If you’re responsible for any of the UK’s housing association or local authority controlled high-rise residential buildings, the combined issues of tenant safety, fire protection, compliance and regulations are likely to have occupied a considerable amount of time over the past year.
During this time, the word ‘compliance’ has been used so regularly in relation to almost every aspect of a building’s design and construction that in some areas its importance may have been diminished or diluted to the point where it has become just a ‘tick in a box’.
One of the key findings in Dame Judith Hackitt’s independent review and interim report on building regulations, published in December 2017, declared that ‘the current regulatory system for ensuring fire safety in high-rise and complex buildings is not fit for purpose. This applies throughout the life cycle of a building, both during construction and occupation.”
Safety is the focus
Clearly, if the standards and regulations are imperfect, then merely complying with them will just exacerbate the issues. So the real focus must be on life safety and responsibility, which was a feature of Dame Judith’s presentation at the recent BSI Fire Safety & Construction Industry Conference in Manchester.
She said that there was a need for significant culture shift from a position of ‘did we build to specification’ to ‘did we build a safe building to live in’ and encouraged designers, clients and contractors to take ownership and responsibility not just to ‘do what the rules tell you.’
At SE Controls, our business is focused on life safety smoke control systems that enable residents to exit a building in the event of a fire by keeping critical escape routes free from smoke. These systems are often complex, and they must operate without fail when needed, so ongoing maintenance regimes are also a critical aspect of ensuring ‘failsafe’ operation.
During the past 12 months, we have been approached by a number of HAs and LAs to assess a wide range of existing smoke control installations to ensure they operate correctly within the scope of the current regulations and where the maintenance has been carried out as part of a ‘bundled’ package by a ‘fire contractor’. In most cases, the systems are malfunctioning and have put lives at risk.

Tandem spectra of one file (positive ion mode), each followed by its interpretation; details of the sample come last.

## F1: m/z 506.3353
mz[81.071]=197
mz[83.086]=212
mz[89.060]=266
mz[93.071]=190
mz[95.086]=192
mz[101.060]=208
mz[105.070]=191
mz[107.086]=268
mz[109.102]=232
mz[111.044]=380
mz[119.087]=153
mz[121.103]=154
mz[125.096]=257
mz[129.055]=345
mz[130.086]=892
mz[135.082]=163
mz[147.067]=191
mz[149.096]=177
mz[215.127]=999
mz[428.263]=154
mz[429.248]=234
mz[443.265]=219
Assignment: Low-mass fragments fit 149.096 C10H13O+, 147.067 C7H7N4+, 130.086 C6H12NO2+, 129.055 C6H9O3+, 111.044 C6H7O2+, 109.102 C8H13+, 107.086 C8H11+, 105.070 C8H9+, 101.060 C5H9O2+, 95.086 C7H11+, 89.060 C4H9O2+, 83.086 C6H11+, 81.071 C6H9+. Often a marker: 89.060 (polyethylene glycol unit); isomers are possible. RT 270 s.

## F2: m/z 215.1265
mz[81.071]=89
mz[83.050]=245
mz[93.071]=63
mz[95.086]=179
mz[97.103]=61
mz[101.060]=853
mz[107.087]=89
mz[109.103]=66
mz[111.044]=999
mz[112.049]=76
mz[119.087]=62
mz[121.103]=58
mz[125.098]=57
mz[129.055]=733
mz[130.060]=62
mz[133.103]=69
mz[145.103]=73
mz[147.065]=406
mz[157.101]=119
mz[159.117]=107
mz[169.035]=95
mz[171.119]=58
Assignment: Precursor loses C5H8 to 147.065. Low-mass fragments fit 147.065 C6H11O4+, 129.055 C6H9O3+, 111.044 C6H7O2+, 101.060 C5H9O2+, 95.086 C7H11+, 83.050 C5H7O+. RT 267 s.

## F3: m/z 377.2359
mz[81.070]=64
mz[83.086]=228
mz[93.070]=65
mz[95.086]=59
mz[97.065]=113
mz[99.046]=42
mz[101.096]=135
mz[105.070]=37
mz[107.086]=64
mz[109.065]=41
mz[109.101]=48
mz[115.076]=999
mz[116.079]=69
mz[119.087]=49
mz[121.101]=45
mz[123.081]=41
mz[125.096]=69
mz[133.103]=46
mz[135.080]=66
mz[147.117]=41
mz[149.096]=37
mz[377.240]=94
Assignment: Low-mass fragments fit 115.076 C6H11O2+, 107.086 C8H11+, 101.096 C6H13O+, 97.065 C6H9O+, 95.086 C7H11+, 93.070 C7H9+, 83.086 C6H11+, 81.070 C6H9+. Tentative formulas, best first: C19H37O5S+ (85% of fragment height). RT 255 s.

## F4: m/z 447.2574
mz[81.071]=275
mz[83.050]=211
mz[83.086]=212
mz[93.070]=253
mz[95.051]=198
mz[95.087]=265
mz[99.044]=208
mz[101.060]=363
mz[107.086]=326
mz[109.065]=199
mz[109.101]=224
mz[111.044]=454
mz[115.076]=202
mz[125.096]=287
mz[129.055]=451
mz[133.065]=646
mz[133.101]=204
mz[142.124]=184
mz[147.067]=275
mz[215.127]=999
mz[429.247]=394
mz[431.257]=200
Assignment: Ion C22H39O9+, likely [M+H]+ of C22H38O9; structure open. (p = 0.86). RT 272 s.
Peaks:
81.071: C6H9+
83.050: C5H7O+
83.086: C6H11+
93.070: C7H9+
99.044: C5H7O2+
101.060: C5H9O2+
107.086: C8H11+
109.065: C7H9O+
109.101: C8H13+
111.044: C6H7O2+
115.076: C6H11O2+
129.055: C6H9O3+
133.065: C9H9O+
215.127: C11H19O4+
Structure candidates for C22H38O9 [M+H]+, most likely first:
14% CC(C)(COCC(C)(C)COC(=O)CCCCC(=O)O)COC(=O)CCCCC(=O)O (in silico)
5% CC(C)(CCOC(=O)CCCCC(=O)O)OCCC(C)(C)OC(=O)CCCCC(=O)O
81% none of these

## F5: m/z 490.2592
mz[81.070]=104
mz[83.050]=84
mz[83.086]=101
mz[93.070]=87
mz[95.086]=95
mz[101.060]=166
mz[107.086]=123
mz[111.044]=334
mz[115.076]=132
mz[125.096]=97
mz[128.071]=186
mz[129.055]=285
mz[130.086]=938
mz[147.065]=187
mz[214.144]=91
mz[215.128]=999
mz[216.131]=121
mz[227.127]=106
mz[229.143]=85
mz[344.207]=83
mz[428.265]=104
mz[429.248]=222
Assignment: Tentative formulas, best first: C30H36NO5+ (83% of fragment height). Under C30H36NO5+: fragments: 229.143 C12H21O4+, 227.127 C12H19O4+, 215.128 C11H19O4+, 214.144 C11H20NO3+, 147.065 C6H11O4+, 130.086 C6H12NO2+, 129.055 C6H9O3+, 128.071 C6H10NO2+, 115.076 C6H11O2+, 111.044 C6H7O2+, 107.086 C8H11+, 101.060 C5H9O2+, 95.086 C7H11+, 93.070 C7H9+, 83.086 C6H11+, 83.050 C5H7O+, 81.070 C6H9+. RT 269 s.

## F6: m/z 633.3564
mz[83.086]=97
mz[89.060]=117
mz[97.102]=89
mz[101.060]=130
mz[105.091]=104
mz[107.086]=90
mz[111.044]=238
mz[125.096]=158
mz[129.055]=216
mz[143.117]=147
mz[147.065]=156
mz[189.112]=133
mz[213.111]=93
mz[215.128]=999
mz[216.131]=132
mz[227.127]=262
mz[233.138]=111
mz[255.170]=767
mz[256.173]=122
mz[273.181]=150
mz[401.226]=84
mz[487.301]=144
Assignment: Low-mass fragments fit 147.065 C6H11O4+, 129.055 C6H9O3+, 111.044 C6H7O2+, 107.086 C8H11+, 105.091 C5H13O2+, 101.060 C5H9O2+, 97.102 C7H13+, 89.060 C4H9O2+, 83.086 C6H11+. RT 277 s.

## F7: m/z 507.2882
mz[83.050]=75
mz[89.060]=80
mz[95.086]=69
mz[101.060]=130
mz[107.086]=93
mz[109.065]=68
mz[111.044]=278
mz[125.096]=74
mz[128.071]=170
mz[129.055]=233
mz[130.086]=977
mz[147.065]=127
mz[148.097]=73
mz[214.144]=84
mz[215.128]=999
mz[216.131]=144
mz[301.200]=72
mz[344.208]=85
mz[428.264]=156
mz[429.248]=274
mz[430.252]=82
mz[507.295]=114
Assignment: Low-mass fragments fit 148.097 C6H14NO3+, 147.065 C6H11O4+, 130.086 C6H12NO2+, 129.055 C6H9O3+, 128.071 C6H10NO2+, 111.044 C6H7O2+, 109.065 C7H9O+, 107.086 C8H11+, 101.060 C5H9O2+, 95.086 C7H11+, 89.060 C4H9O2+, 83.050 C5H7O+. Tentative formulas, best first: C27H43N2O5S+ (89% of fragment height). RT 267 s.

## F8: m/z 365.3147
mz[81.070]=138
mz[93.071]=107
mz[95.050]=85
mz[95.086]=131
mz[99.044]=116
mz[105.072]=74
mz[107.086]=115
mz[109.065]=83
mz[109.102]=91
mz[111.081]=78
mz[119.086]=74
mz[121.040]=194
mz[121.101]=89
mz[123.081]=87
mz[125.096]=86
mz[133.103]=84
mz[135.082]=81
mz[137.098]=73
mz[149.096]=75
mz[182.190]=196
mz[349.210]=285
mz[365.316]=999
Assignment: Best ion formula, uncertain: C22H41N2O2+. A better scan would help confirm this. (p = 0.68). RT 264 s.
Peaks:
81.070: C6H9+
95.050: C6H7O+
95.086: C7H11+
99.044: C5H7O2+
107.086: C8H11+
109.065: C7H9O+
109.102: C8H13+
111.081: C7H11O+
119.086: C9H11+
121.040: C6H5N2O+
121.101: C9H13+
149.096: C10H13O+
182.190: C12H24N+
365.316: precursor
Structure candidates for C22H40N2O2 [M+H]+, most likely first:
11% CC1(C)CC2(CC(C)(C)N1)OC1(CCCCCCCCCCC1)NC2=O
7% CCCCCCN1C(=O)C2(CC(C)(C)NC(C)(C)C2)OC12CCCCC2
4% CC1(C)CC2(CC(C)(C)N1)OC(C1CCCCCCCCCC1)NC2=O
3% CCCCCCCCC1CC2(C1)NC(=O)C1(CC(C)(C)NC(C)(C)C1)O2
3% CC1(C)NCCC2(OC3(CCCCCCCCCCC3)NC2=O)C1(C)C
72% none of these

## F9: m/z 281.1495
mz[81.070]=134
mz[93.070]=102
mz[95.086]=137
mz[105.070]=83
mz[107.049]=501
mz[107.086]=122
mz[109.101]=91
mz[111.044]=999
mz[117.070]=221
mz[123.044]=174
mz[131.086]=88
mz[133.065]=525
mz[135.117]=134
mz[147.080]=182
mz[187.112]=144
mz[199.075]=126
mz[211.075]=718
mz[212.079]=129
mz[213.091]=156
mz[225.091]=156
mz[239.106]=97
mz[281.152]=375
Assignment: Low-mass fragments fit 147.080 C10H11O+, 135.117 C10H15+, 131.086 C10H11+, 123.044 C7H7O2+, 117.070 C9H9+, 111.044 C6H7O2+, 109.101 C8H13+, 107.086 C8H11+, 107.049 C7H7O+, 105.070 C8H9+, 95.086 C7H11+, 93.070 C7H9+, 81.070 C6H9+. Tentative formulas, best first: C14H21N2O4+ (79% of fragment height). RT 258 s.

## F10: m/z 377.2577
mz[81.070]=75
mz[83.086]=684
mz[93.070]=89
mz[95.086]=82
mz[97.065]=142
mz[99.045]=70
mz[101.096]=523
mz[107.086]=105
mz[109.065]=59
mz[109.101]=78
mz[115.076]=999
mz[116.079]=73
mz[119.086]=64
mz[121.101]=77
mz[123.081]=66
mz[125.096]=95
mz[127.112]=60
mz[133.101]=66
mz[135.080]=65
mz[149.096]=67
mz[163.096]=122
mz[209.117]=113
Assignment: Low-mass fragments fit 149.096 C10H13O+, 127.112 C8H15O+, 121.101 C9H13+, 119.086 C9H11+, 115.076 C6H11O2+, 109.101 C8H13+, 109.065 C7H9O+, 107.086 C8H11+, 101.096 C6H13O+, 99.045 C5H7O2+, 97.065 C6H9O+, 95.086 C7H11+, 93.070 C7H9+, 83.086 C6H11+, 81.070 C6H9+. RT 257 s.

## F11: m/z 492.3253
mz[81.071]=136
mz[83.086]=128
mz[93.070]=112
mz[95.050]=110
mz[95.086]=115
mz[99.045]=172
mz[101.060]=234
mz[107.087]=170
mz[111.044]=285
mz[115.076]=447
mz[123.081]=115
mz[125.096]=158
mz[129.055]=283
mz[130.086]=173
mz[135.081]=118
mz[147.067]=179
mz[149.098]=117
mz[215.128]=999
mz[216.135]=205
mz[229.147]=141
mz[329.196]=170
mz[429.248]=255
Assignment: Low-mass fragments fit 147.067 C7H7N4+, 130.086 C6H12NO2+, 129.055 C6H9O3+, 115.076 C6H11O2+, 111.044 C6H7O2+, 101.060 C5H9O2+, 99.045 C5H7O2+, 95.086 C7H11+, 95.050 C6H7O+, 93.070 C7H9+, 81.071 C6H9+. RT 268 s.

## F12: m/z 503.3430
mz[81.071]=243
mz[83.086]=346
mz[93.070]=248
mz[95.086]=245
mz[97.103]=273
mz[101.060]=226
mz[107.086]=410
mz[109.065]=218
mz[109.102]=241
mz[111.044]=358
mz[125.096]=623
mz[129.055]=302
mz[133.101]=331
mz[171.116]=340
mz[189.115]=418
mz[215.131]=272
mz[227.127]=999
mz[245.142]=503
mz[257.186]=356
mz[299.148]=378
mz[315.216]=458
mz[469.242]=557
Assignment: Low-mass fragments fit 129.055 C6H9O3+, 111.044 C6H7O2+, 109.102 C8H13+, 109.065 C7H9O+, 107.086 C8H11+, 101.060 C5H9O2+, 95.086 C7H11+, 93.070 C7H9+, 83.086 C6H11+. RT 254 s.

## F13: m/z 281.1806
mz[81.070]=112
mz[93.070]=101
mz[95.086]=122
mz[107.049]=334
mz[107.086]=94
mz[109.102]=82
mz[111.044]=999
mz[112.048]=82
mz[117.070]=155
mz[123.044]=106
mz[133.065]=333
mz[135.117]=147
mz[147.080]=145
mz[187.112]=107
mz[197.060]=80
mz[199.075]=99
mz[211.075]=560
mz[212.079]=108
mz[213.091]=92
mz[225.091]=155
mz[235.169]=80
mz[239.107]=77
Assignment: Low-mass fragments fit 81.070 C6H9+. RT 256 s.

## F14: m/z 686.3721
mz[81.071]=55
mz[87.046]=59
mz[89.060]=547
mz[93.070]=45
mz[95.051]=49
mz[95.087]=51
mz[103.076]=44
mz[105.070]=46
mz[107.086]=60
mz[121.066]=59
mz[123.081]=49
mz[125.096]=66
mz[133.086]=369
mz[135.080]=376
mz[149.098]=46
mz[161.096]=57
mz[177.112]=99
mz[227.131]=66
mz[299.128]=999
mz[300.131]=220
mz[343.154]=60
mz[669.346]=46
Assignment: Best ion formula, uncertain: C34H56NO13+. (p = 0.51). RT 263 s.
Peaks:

Under ongoing budget pressures, it’s understandable that HAs and LAs would want to integrate fire systems maintenance and save money in the process by ‘bundling’ smoke ventilation maintenance into a multi-disciplined ‘fire service’ contract.
However, compliance to a contract does not infer compliance to legislation. Compliance to the contract covers off matters such as when PPM visits are scheduled and completed, how quickly reports are completed, call outs attended etc. These can be measured and are generally included in KPIs that compliance managers use to manage their contractors.
What is common, however, is that the compliance team and the compliance managers know very little about the legislation, which drives the procedures for maintaining smoke ventilation systems. Not enough emphasis is placed on matters such as whether the attending engineer is trained and equipped to maintain the systems; is the smoke ventilation system fit for purpose and keeping tenants safe and is the system compliant to the legal obligations that the building owner / managing agent is the responsible person for?
Meeting the safety standards
Under the scope of British Standards, including BS9991, BS9999 and BS7346 Part 8, together with Building Regulations ADB; the European EN12101 standard and best practice guidance documents from the Smoke Control Association, there are specific maintenance requirements and procedures for smoke ventilation systems that must be followed.
The penalties for not adhering to these safety standards can be significant, including the prosecution of companies, building owners, landlords and individuals responsible for building maintenance, resulting in punitive fines as well as custodial sentences.
SE Controls has already been directly involved in a significant number of projects to correct problems caused after general fire contractors have been employed and were unable to maintain the smoke control system within the demands of the regulations.
Clearly, these could have been avoided if the specialised smoke ventilation maintenance contract was kept separate and handled by a specialist company with the necessary skills, experience and expertise. There is no room for compromise, complacency or ‘cutting-corners’ where life safety is concerned. Meeting the regulations and maintaining systems to the required standards goes beyond compliance and is about responsibility, quality and safety in every stage of the process.